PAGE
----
I’ve known Mark ever since freshmen-year of college; we’ve been through emotional highs and lows; we were friends who would share virtually all of our qualms, doubts, and concerns. Having said that, it was quite the shock for me to find out that Mark wasn’t as heterosexual as I had adamantly labeled him I was. He eventually told me that he identified as homosexual the year before he entered college and became friends. I found it oddly charming when he told me that he was “versatile” in the fact that his “bunk preferences” depended on what every the other guy liked- guess he wasn’t as egotistical or self-inflating as I once thought he was. But beneath my encouragement and undivided support for Mark, I began to internally berate myself for being so inflexible and jaded in how I saw the world.
As an avid LGBTQ supporter, I was very frustrated at myself in terms of how my prejudices and stereotypes affected the way I saw LGBTQ people. Having flashbacks back from my intro sociology professor and his various lectures on social theories, I had completely forgotten that sexual orientation is concealable and virtually impossible to determine just my mere superficial details. I was not as tolerant and accepting as I initially thought I was. Mark’s incident reminded me, again, that sexual identity is merely one component in the grand scheme of one’s sense of self. If individuals, let alone the rest of society, keep on holding onto the stereotypical “flamboyant gay guy” or the “motor cycle butch lesbian, we’ve ultimately defeated the idea of equality. In the manner I’m talking about equality, when heterosexual people talk about their sexual lives, no one even bothers to entertain a second-sober thought. Conversely, when a very virile and attractive man or a feminine and stunning woman brings up the topic that they are attracted to the same sex, we act surprised or even dismayed. Whoever one chooses to sleep with at night, is only one component of that individual. Why was I shocked that Mark was homosexual? It was because of the fact that my stereotypes and superficiality were obscuring my notions and understandings of human sexuality.
Upon more introspection about my thought process, I do realize that I have some flaws with my thinking. We stereotype because we don’t know. We depend on stereotypes as a cognitive guide in situations we are not familiar with. Not all of us are friends or even know LGBTQ people. Arguably so, much of our understanding of the LGBTQ community comes from popular culture that may or may not be correct on certain LGBTQ concerns. I laugh at the lack of understanding when I hear some say “I don’t understand why LGBTQ rights are such a big issue! They only make up 3% of the U.S’ population and potentially even less within the world.” The biggest reason as to why there are so few LGBTQ people in the world can arguably be attributed to the fact that there are still stigmas, taboos, and harsh prejudice associated with not identifying as 100% heterosexual.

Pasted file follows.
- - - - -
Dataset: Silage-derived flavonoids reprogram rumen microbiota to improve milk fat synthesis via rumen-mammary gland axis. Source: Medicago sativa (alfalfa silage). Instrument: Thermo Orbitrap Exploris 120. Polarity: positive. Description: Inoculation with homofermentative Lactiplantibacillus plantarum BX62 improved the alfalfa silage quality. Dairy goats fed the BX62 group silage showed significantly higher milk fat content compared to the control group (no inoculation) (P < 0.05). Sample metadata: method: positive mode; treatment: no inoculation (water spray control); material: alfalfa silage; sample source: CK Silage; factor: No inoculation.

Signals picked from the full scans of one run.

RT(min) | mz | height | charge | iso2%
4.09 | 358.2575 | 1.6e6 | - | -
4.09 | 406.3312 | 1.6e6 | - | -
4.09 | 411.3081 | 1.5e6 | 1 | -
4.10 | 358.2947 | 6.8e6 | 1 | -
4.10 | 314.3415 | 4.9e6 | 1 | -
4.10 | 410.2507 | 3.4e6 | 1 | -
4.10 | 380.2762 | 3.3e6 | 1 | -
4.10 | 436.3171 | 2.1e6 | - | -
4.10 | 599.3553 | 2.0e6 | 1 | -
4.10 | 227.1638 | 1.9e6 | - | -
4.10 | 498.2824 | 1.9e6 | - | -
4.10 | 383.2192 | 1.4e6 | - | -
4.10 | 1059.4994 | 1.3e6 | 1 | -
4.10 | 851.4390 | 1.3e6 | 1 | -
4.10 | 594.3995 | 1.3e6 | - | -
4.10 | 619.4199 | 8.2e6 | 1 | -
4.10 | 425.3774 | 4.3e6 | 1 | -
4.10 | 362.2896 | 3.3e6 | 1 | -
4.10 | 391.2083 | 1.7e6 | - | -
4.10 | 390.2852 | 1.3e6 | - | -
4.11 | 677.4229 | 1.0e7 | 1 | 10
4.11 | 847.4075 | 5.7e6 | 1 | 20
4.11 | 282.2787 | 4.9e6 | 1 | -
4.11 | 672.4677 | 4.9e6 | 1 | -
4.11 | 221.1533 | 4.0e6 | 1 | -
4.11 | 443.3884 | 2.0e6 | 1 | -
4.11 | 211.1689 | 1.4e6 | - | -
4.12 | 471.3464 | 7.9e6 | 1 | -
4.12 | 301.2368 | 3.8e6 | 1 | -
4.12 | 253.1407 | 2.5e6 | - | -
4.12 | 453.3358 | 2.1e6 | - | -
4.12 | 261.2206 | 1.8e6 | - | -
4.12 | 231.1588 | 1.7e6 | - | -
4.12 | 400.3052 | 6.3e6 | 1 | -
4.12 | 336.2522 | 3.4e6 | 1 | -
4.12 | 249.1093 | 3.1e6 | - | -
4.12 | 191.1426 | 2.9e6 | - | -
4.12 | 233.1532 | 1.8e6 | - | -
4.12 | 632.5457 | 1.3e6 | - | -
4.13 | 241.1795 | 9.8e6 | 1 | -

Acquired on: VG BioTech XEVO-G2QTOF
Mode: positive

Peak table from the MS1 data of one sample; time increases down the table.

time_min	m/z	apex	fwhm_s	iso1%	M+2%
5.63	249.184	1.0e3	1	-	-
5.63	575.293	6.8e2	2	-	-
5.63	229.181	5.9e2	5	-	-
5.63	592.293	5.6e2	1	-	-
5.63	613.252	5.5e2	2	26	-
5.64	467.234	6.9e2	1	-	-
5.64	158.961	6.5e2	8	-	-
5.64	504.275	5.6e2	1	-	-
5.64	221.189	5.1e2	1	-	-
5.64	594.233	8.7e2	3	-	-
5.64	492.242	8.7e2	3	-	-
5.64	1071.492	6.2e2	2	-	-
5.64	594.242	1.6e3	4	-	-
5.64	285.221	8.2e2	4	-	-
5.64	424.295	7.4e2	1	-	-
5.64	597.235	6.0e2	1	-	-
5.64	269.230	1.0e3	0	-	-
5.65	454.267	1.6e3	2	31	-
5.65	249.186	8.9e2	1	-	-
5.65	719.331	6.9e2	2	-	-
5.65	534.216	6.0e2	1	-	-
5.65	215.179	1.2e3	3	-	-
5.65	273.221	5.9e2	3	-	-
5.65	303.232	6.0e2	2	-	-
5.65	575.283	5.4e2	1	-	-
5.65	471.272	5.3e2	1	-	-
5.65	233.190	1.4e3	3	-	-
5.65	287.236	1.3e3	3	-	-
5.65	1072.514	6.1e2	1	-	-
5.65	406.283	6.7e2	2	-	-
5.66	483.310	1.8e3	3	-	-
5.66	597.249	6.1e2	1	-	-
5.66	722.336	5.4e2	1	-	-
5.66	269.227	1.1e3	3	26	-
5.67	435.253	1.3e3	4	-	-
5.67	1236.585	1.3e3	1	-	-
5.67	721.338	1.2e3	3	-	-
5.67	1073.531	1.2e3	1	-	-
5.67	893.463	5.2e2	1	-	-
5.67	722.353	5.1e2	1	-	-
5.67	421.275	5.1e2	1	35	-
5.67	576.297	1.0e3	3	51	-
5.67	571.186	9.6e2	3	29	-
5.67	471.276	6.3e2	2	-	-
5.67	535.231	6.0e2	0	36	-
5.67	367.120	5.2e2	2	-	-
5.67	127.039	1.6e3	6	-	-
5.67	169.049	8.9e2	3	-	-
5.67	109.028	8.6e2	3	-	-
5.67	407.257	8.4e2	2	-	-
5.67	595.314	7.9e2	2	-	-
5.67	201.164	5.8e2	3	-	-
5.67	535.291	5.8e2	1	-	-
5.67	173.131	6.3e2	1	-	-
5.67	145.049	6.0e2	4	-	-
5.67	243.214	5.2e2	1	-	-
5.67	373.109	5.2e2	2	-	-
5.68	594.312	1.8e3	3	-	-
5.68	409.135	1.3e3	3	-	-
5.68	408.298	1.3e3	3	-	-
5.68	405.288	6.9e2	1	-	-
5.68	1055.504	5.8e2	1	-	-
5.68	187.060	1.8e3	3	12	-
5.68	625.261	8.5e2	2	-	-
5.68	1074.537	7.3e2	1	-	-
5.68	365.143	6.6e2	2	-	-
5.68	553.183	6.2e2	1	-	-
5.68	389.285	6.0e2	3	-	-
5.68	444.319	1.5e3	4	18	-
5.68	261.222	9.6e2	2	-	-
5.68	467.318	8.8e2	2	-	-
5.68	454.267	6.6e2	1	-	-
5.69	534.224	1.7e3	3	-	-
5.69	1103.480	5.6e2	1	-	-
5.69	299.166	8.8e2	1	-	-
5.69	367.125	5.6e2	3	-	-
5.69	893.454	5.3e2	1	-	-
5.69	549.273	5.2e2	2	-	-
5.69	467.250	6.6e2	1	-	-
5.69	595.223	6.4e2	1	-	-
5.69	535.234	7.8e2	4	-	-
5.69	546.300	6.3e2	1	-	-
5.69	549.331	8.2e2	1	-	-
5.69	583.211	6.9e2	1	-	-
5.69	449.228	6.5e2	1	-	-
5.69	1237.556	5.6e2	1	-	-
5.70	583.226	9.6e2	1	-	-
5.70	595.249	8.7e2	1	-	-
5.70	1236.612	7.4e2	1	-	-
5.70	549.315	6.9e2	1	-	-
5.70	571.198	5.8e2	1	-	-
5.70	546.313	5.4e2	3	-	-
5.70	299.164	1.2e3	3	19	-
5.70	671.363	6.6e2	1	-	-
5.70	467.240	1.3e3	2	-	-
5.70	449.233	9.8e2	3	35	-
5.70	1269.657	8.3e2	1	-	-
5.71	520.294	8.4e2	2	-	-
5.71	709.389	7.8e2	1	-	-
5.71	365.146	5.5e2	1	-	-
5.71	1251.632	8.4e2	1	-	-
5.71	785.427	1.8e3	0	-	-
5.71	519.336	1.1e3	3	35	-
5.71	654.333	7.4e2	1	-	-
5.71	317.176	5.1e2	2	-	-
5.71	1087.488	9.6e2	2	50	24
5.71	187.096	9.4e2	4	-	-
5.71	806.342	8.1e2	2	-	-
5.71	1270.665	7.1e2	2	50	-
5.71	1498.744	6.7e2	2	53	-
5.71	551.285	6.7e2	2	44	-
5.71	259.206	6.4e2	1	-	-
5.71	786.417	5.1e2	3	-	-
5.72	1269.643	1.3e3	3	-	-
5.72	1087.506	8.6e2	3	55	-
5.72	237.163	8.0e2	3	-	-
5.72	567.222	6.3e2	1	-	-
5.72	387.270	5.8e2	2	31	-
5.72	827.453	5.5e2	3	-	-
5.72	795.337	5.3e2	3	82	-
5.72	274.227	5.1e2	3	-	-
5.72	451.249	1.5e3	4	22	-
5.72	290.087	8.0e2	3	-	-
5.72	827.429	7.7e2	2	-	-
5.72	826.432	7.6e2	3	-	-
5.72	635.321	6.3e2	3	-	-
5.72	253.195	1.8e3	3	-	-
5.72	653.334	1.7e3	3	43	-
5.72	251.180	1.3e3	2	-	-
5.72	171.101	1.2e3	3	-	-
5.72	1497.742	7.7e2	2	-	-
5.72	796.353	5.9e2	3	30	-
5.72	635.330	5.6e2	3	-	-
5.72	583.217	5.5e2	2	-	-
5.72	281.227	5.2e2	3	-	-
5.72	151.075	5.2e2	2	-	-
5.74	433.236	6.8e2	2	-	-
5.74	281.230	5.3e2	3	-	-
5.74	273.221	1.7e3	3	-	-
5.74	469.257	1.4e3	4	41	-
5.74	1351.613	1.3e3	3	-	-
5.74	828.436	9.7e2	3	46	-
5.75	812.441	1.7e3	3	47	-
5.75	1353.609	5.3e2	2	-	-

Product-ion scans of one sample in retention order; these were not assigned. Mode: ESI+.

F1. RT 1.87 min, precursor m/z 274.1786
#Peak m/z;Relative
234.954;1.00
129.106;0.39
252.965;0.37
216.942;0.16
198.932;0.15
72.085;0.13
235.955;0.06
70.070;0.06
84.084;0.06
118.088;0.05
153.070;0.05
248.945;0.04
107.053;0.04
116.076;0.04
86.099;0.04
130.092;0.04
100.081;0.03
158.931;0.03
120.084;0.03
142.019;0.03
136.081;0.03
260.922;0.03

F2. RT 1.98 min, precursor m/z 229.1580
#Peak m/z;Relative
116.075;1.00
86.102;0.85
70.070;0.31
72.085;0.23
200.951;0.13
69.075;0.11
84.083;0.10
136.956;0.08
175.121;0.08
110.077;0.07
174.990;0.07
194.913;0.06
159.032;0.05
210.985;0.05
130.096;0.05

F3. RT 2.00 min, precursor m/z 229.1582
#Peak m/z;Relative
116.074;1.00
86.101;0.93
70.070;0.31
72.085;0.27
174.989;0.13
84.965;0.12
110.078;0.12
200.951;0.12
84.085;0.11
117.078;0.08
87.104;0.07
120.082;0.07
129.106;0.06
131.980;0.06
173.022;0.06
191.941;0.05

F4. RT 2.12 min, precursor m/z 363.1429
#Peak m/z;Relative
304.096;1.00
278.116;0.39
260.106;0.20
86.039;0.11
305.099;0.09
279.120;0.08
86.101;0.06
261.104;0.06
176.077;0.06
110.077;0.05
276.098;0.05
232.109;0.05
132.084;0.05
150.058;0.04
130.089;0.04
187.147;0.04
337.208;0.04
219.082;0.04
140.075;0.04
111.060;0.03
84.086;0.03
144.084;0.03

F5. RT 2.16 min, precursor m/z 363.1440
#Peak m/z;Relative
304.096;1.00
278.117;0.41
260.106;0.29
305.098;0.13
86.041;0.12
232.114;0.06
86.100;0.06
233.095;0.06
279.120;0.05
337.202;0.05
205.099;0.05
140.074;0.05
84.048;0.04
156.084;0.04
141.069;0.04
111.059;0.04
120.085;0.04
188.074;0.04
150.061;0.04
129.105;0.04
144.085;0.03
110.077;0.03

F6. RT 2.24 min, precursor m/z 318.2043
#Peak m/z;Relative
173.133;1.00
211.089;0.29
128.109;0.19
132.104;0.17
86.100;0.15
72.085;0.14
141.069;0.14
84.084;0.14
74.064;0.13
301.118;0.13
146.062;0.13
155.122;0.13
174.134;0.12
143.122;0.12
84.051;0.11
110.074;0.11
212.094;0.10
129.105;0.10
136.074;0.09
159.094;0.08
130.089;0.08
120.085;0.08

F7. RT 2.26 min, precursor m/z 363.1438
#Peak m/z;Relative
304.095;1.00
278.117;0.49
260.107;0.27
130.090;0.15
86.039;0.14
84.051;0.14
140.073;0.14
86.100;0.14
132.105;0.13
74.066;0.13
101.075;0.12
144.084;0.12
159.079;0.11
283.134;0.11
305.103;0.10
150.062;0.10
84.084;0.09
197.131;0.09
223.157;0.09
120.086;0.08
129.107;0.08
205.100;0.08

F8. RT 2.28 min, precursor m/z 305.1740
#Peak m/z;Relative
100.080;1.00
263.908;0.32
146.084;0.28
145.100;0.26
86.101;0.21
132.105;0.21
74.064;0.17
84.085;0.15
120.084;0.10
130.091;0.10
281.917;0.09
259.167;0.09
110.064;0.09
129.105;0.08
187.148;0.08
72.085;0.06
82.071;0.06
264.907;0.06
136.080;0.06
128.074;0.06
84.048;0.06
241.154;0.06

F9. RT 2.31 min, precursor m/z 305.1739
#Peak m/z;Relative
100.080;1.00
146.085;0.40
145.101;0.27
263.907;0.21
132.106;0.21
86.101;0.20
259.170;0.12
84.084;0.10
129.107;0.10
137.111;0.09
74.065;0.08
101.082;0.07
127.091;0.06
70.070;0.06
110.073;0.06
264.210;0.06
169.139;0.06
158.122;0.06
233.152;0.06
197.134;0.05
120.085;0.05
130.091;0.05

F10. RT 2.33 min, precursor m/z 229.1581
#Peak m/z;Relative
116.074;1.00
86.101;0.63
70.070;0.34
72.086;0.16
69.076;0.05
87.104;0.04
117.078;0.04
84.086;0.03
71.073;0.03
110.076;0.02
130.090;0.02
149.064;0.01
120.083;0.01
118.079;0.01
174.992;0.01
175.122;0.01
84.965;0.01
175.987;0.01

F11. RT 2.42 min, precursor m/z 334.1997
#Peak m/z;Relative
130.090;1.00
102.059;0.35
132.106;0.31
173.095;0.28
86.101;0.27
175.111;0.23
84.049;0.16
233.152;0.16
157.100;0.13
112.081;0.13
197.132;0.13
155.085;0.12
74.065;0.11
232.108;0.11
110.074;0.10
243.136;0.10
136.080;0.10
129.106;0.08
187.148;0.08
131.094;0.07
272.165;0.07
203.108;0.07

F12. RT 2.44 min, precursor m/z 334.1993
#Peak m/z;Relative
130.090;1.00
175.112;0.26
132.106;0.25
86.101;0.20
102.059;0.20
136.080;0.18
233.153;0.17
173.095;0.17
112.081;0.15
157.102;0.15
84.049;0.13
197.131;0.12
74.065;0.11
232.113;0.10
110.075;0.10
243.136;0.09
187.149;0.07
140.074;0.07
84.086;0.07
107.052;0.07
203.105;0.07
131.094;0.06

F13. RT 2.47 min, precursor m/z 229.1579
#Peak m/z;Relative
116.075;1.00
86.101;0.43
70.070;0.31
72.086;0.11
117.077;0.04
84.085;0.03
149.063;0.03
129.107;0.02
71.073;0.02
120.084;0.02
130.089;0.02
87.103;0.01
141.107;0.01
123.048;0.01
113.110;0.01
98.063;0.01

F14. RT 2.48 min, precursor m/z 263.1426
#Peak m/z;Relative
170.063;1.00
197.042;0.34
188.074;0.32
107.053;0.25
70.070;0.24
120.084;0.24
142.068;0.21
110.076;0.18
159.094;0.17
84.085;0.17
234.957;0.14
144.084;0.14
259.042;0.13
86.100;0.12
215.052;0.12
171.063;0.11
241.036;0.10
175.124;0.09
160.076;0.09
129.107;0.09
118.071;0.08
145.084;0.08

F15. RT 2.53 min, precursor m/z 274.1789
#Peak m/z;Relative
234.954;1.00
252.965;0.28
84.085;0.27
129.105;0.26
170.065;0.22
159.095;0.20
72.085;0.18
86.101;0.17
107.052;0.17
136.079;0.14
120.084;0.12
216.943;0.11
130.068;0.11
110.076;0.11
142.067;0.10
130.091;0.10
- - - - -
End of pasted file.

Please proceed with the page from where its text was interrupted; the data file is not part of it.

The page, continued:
People are still scared to go against rigid and outdated societal conceptions of sexuality and I applaud those who do have the bravery to risk their livelihoods by living in terms of who they are. Incessantly we are told that not being heterosexual is the worst thing that could ever happen to a person. Incessantly opponents of LGBTQ equality argue that non-heterosexuality is destroying the fabric of society. Arguments such as “God hates fags”, “there’s no such thing as being bisexual”, “how can you not like sex”, or “just choose a gender!” are continuously forced down the minds of people, regardless of the potential degradation to humanity and decency which those words may have. Despite all of the work that has been done in terms of LGBTQ rights, there is still work yet to be done. Society still bears the overwhelming responsibility of educating the public that sexuality is only one component of a person and is not necessarily central in one’s identity. Society still needs to overcome the seeds of intolerance and prejudice against the LGBTQ community that has been sewn into it.
Maybe I’m overthinking this. After all, what role is one voice from a bitter pre-medical student going to play in the grand picture of LGTBQ equality? Most likely, it won’t. But, I guess the only bit of optimism I have in this rather convoluted story about stereotyping, is the fact that another person’s perspective on LGBTQ equality has been changed for the better. Not only has my perspectives on LGBTQ people changed, but its evolved into a way that forces me to think more critically in instances where I have doubts about my perception of human sexuality. Just maybe, if more and more people gradually have these epiphanies, then, just maybe, will there be a chance that more progress in terms of human rights can be made possible. However, that’s just me dreaming. Let’s just hope that Mark and I’s organic chemistry final doesn’t destroy the last vestiges of my optimism.